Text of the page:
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Rhomboid Major and Minor Muscles – Functional Anatomy

Rhomboid Muscles

Brief Anatomy Overview

Rhomboid Minor

Origin: the lower nuchal ligament, the supraspinous ligaments, and spinous processes along C7 and T1.

Insertion: the medial border of the scapula near the root of the spine of the scapula

Function: retraction of the scapula, assist in downward rotation of the scapula, stabilizes scapula during flexion and abduction

Rhomboid Major:

Origin: the supraspinous ligaments, and spinous processes along

Insertion: the medial border of the scapula near the root of the spine of the scapula

Function: retraction of the scapula, assist in downward rotation of the scapula, stabilizes scapula during flexion and abduction

The rhomboid major and minor are usually thought of as retracting the scapula. Surprisingly, they are very active in stabilizing the scapula during abduction and flexion of the humerus. These muscles also retract and stabilize the scapula in labored breathing. There are no statistically significant variations, other than occasionally being fused into one muscle.

Rhomboids with extrinsic back, shoulder and brachial muscles

Details of Attachments

The anatomy of the rhomboid major and minor seems straightforward. These muscles attach the upper thoracic and lower cervical vertebrae to the scapula. Consequently, these muscles trap the ribs, sternum, and clavicle between their attachments.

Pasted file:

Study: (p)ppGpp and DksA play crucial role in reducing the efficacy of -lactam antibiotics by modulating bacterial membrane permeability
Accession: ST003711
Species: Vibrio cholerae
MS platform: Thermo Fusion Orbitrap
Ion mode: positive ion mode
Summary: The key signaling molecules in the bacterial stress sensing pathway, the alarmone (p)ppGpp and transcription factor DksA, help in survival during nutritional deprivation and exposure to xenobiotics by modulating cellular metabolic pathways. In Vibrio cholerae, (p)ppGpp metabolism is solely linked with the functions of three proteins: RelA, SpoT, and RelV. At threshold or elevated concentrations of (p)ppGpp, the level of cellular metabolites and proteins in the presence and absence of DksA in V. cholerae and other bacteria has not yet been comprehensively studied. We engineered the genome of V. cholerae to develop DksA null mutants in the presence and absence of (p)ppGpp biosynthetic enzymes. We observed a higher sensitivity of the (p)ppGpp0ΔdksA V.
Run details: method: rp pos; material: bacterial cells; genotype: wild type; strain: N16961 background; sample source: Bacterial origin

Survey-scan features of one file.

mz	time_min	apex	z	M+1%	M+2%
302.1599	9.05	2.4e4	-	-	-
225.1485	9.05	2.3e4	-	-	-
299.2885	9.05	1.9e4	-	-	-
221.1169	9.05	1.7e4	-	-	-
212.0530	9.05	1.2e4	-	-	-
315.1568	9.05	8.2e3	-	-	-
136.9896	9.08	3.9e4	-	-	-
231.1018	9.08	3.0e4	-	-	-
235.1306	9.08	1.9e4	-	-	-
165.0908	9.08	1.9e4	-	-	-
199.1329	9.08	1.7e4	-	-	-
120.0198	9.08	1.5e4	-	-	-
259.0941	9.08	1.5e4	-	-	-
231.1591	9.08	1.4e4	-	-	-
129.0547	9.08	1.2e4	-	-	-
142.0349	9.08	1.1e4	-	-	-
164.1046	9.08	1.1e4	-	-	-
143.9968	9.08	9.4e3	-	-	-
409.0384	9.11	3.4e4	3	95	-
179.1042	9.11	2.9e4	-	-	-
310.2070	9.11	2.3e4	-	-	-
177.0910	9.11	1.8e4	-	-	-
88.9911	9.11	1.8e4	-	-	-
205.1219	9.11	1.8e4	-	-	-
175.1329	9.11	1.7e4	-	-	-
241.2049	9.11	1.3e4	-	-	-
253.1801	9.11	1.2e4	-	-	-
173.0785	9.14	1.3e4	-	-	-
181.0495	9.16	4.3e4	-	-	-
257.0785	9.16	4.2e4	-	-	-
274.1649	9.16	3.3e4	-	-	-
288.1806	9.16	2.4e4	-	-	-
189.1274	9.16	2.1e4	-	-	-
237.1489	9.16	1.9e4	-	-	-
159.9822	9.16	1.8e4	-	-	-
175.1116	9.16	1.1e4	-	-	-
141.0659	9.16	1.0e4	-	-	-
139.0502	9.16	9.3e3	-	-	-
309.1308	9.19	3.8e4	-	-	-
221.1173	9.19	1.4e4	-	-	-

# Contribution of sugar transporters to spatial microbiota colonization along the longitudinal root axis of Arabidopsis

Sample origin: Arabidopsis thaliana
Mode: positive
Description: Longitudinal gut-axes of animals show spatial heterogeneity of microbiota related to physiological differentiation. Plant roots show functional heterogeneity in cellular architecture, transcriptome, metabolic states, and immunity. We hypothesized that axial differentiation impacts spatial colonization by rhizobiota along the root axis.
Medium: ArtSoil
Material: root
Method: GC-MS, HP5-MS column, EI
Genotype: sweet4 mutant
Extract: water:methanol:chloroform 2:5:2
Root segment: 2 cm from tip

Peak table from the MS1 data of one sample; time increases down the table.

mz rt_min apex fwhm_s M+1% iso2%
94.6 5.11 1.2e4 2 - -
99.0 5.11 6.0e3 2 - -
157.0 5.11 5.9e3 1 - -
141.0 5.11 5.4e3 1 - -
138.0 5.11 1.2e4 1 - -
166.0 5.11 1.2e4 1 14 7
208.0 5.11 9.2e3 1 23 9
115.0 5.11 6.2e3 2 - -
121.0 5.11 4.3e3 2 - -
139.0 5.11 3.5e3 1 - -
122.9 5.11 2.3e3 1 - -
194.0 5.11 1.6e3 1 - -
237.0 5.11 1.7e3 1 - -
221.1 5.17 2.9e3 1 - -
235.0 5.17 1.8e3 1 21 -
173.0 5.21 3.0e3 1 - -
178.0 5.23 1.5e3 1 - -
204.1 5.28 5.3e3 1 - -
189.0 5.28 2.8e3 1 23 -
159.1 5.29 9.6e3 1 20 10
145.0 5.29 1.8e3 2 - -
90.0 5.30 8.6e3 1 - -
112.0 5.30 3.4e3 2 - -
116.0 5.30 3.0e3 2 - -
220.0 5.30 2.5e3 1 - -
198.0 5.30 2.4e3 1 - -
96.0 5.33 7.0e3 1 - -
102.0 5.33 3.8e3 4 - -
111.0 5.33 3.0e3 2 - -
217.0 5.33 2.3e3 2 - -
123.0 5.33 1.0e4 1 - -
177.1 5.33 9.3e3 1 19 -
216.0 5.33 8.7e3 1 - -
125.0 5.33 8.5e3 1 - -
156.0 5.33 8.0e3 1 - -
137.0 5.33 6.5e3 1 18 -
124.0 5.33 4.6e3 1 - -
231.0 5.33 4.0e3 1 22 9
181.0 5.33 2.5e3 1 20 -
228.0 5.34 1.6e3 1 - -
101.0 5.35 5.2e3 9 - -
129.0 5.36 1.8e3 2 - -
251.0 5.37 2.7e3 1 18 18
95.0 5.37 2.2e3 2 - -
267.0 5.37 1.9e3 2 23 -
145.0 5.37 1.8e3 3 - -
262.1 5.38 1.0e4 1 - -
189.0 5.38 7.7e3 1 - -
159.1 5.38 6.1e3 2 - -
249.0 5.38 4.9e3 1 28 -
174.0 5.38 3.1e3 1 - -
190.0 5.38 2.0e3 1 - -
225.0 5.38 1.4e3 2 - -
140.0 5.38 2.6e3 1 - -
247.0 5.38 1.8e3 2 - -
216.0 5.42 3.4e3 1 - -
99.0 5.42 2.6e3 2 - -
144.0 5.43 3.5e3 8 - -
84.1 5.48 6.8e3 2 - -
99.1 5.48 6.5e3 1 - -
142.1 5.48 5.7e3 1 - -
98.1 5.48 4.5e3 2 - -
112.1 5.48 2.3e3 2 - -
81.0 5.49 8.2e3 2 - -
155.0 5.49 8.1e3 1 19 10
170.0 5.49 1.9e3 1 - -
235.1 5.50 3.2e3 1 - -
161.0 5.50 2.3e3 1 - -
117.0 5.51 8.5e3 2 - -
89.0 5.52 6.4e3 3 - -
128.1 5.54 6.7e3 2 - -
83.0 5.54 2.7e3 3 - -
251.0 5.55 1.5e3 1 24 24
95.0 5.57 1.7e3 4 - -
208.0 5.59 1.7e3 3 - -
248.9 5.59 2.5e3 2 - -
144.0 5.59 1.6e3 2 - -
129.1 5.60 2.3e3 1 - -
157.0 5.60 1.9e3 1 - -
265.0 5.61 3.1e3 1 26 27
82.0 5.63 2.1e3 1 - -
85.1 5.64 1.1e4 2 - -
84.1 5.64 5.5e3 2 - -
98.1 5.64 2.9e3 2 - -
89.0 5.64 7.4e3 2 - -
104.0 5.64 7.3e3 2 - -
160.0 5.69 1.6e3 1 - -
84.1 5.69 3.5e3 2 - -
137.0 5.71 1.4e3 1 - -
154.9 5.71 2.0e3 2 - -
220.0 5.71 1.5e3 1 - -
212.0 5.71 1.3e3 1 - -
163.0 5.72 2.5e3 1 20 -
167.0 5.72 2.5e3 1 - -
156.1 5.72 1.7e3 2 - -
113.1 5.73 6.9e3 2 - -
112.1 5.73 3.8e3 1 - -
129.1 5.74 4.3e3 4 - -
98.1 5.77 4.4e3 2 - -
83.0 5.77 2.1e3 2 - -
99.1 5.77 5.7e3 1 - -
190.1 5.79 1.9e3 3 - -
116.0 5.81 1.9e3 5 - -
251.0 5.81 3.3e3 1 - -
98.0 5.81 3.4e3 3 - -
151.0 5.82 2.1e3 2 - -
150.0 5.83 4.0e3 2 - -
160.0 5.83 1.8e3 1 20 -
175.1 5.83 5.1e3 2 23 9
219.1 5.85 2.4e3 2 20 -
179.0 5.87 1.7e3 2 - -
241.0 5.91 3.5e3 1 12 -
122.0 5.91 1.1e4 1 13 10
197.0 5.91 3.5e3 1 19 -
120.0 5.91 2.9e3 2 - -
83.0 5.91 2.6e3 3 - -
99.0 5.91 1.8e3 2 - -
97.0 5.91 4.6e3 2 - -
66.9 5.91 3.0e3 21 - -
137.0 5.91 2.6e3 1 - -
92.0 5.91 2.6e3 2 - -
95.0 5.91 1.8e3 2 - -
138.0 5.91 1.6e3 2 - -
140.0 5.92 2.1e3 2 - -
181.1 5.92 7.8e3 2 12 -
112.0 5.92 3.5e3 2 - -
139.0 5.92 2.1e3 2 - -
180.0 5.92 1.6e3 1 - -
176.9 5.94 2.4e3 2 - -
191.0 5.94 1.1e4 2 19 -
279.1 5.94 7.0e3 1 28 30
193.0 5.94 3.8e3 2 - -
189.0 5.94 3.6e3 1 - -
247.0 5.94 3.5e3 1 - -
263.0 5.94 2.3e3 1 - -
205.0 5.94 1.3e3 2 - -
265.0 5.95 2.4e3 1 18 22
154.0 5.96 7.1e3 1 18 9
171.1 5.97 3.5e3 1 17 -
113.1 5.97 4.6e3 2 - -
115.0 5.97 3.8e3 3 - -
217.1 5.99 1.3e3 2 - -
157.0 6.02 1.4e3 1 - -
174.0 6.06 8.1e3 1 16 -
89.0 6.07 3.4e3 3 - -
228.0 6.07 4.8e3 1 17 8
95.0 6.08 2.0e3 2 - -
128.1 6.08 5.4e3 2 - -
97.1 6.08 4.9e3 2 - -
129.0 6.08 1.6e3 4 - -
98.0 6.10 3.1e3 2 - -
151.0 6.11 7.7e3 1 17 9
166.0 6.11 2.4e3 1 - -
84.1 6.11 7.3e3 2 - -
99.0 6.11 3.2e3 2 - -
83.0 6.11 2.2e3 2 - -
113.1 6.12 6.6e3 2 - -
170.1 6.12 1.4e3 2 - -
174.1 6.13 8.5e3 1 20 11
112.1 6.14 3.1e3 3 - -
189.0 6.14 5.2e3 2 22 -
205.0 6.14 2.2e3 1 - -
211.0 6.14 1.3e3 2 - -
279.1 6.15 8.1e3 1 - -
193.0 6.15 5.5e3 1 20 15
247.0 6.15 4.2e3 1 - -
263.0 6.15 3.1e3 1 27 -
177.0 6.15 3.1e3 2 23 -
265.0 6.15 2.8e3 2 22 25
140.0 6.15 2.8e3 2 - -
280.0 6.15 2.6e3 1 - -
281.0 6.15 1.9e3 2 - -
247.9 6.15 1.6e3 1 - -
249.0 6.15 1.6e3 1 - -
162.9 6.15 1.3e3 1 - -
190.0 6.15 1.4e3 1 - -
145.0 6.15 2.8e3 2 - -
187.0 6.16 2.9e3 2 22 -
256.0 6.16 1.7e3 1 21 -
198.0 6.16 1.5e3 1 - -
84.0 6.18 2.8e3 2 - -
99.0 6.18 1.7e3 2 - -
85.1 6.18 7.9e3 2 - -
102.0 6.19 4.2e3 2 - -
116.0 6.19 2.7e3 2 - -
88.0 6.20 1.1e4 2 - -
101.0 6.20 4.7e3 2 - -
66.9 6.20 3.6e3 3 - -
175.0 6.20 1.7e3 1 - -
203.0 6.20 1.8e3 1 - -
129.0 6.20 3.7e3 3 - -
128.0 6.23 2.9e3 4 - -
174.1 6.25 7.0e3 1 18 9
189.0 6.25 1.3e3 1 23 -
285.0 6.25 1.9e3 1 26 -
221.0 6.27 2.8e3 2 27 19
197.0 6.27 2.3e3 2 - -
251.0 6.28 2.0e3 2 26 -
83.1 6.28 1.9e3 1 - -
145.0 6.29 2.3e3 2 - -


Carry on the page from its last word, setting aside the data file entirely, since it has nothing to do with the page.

Details of Function

This picture shows the rhomboids with the other extrinsic back muscles (purple). They suspend the scapula and clavicle, which provides a platform for operating the upper extremity. Consequently, the scapulohumeral muscles (red) suspend and move the humerus.

The rhomboid major and minor are usually thought of as retracting the scapula. Surprisingly, they are very active in stabilizing the scapula during abduction and flexion of the humerus. These muscles also retract and stabilize the scapula in labored breathing.

Anomalies, Etc.

The studies that were reviewed didn’t reveal any statistically significant variations, other than occasionally fused into one muscle.

The anatomy of the rhomboid major and minor seems straightforward. These muscles attach the upper thoracic and lower cervical vertebrae to the scapula. Consequently, these muscles trap the ribs, sternum, and clavicle between their attachments.

Wikipedia entry for Rhomboid Minor. Wikipedia entry for Rhomboid Major.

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